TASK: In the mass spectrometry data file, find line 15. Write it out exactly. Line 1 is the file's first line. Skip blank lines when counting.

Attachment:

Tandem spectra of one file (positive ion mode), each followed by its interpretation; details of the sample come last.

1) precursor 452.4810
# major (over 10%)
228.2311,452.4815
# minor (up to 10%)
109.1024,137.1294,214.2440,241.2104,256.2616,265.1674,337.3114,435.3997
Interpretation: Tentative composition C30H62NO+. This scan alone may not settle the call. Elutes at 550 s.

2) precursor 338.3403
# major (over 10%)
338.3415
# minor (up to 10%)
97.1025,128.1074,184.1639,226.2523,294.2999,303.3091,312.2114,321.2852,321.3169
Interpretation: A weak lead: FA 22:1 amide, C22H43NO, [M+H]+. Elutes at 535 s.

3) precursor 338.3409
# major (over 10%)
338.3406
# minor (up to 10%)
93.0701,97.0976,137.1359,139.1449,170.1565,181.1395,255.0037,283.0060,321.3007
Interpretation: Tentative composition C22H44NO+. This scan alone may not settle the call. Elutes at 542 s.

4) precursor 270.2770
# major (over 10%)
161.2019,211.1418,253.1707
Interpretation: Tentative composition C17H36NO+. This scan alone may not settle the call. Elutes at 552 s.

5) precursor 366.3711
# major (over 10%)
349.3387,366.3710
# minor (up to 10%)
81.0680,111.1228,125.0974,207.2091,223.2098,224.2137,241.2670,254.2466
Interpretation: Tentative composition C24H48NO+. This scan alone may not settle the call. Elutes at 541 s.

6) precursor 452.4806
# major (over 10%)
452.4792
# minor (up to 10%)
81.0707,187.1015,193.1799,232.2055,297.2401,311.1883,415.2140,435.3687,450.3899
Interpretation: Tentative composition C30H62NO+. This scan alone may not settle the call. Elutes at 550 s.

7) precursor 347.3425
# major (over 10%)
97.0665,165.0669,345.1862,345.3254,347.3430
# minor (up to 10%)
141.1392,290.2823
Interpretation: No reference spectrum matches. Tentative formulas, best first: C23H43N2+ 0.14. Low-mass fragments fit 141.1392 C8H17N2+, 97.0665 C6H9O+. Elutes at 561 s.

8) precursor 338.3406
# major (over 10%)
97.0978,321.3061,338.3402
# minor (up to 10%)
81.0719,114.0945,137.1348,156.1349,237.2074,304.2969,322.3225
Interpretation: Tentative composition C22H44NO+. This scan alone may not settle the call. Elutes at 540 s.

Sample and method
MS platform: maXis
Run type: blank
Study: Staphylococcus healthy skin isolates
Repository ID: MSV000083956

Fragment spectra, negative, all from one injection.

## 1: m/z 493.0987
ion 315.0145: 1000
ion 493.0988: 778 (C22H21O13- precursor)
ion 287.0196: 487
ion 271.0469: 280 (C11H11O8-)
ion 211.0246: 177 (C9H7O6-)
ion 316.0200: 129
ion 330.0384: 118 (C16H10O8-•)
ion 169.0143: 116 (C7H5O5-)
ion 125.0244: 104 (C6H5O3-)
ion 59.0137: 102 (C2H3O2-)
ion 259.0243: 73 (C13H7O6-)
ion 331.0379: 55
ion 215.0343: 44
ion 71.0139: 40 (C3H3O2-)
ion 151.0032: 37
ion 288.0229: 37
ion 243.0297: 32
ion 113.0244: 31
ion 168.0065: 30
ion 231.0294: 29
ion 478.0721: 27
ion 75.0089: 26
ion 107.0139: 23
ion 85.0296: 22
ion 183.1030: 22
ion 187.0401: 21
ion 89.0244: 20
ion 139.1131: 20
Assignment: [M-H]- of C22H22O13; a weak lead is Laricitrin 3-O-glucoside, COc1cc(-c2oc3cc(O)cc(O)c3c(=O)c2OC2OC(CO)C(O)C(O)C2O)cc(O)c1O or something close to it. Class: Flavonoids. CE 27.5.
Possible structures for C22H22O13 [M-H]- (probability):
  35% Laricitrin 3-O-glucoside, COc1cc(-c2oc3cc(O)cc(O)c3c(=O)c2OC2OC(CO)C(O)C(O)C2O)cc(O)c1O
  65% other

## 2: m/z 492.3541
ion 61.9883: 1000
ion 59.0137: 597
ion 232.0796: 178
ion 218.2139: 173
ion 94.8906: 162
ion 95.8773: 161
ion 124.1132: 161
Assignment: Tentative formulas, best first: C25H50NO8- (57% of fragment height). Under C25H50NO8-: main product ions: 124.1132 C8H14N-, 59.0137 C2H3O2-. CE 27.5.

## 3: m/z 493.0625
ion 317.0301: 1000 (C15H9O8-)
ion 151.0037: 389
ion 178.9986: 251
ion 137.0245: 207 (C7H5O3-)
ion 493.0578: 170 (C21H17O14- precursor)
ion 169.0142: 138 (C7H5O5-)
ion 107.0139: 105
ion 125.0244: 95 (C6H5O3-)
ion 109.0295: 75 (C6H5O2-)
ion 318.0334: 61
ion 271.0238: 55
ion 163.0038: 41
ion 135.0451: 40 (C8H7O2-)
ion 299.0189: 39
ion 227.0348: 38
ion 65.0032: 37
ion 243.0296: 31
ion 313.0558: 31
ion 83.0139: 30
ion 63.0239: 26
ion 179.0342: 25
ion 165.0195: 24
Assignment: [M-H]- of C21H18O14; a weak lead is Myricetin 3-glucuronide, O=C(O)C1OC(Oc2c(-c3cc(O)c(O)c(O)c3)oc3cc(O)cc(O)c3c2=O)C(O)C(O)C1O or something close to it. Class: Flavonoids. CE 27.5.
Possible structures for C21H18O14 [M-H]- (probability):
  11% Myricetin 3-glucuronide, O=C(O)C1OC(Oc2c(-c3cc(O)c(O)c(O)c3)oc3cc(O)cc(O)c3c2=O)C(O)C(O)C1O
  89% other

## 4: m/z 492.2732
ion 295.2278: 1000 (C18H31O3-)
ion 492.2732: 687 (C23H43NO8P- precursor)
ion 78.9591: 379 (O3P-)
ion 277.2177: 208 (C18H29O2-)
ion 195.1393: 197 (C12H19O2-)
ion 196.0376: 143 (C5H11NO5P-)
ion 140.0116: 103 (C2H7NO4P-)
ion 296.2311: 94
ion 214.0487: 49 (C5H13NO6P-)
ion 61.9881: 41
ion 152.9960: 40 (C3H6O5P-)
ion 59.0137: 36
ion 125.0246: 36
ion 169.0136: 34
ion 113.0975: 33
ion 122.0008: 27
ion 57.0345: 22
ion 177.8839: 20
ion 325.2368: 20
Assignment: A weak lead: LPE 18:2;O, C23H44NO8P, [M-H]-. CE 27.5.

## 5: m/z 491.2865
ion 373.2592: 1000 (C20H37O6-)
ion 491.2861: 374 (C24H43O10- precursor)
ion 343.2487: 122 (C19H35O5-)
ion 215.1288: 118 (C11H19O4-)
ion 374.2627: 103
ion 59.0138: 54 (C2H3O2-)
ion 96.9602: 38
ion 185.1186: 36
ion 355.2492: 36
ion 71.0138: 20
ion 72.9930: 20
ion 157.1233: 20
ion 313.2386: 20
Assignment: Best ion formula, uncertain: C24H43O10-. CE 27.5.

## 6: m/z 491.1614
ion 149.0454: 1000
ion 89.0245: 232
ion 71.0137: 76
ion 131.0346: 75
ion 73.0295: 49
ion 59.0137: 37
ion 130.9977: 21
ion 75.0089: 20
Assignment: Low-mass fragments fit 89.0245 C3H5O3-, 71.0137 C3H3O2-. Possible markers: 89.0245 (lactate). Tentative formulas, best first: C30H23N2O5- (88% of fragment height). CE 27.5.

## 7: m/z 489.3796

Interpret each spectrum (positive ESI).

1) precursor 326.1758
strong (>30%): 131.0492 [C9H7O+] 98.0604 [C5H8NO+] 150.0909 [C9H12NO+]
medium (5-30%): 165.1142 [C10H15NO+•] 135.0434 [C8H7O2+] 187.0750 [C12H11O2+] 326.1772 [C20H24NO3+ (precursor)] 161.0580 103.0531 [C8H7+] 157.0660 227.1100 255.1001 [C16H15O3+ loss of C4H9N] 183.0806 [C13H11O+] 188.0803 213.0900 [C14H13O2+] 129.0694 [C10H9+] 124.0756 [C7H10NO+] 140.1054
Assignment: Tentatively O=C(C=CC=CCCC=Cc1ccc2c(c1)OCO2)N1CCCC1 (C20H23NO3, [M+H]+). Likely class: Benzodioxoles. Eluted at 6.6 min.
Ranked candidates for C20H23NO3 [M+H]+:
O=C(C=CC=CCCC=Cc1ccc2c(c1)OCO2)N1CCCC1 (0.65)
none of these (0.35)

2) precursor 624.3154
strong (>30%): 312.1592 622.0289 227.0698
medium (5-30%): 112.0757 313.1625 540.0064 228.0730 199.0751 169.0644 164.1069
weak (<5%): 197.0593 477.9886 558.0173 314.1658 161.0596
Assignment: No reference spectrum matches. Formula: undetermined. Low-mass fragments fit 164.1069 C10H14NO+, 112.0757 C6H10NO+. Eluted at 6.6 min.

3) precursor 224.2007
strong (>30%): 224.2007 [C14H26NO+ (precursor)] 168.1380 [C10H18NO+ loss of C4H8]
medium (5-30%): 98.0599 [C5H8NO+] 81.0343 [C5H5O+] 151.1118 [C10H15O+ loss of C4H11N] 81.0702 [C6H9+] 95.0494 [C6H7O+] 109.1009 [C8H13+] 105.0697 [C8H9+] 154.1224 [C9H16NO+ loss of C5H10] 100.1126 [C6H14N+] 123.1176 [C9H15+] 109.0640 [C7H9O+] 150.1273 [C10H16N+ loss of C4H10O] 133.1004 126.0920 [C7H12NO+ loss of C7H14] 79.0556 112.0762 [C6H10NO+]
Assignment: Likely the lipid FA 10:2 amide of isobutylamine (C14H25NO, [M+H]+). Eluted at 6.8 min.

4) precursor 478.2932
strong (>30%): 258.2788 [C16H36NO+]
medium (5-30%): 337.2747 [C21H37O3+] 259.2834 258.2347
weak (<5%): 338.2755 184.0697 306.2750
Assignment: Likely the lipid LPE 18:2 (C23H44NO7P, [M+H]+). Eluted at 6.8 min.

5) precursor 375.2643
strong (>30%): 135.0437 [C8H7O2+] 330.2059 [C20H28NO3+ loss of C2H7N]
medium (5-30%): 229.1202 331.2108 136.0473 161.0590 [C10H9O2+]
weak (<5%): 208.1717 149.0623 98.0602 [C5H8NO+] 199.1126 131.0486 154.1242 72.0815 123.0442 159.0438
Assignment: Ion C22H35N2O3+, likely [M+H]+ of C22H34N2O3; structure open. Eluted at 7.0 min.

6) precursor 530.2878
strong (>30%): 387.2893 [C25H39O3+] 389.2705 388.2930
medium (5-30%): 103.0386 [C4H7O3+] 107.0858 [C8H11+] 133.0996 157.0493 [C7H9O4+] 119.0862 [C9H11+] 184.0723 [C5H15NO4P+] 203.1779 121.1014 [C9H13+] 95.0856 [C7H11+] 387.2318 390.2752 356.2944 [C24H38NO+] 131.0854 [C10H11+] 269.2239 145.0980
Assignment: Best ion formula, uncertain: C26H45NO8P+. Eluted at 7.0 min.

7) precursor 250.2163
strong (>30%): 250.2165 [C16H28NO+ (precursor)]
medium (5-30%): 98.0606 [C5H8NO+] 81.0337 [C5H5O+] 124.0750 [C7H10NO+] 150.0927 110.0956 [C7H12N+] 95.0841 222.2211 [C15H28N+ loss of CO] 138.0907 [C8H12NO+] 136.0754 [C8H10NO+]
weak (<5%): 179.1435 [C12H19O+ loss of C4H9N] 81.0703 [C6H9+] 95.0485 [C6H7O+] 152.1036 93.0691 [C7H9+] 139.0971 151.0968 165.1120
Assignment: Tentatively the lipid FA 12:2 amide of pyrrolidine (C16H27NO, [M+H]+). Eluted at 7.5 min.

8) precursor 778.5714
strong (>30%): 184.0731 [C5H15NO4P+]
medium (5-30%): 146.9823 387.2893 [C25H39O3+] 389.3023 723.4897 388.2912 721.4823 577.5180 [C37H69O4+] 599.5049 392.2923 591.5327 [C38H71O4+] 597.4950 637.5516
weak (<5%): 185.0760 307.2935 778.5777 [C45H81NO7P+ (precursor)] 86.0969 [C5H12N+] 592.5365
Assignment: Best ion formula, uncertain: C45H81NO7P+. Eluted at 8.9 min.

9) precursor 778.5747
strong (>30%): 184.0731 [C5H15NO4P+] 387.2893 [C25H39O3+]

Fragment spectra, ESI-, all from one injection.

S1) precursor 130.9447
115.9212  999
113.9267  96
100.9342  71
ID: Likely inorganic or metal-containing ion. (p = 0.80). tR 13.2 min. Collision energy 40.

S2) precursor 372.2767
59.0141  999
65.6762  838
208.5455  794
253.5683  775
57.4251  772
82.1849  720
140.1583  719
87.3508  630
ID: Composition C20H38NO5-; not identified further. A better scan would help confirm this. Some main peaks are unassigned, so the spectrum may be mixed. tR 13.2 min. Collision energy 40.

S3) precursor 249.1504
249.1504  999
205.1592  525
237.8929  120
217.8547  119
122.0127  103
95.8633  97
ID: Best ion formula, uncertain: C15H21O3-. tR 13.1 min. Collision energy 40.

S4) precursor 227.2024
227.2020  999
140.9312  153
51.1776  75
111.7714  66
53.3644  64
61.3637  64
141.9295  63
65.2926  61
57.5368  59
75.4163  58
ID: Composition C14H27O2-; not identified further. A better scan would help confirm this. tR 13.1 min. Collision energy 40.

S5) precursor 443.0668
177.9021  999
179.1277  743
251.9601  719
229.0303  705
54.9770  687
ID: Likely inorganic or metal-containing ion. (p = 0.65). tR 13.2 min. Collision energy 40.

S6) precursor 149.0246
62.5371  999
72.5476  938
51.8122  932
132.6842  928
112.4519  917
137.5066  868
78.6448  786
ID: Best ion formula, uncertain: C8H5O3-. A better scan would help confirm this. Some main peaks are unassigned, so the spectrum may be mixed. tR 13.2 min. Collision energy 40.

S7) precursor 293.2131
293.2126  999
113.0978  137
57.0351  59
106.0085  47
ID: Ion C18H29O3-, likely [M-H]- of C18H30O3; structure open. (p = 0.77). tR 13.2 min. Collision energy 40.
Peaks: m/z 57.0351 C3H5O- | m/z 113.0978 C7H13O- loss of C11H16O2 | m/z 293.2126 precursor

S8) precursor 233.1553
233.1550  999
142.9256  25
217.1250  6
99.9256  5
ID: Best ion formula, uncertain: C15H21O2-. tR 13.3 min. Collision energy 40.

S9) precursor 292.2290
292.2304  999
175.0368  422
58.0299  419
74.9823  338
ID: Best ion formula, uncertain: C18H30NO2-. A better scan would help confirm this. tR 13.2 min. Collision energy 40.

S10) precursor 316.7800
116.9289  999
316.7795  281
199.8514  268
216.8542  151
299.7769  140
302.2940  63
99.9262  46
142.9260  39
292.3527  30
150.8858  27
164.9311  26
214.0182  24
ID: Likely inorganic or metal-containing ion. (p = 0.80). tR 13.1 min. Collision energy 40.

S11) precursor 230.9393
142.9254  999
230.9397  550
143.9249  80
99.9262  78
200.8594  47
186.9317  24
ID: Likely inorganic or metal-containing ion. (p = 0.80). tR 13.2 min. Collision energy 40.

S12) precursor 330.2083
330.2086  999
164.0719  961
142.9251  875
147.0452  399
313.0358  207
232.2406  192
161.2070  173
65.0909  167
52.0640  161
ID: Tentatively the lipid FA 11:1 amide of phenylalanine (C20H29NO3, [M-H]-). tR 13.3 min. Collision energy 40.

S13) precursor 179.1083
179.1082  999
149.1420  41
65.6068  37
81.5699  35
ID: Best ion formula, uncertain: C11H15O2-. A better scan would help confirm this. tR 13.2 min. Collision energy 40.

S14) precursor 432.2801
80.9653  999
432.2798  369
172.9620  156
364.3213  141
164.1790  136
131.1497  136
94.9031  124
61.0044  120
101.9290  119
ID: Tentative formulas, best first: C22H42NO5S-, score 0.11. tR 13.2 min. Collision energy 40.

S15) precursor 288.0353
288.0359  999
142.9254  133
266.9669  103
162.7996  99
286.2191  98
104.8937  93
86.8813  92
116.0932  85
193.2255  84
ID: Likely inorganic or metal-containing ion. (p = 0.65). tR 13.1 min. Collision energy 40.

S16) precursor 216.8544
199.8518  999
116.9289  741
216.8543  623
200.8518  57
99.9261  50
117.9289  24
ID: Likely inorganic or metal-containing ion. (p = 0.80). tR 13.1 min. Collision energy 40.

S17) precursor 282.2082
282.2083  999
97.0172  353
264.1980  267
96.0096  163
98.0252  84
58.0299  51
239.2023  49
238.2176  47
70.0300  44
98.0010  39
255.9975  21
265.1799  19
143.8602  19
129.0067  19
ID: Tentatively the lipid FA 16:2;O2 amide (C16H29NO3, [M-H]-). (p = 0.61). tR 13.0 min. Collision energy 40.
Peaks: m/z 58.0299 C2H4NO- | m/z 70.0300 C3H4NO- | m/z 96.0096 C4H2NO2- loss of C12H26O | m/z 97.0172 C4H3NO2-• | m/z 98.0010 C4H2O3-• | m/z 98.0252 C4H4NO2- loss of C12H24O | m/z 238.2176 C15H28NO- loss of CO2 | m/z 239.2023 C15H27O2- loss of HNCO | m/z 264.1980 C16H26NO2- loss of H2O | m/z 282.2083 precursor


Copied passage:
# major (over 10%)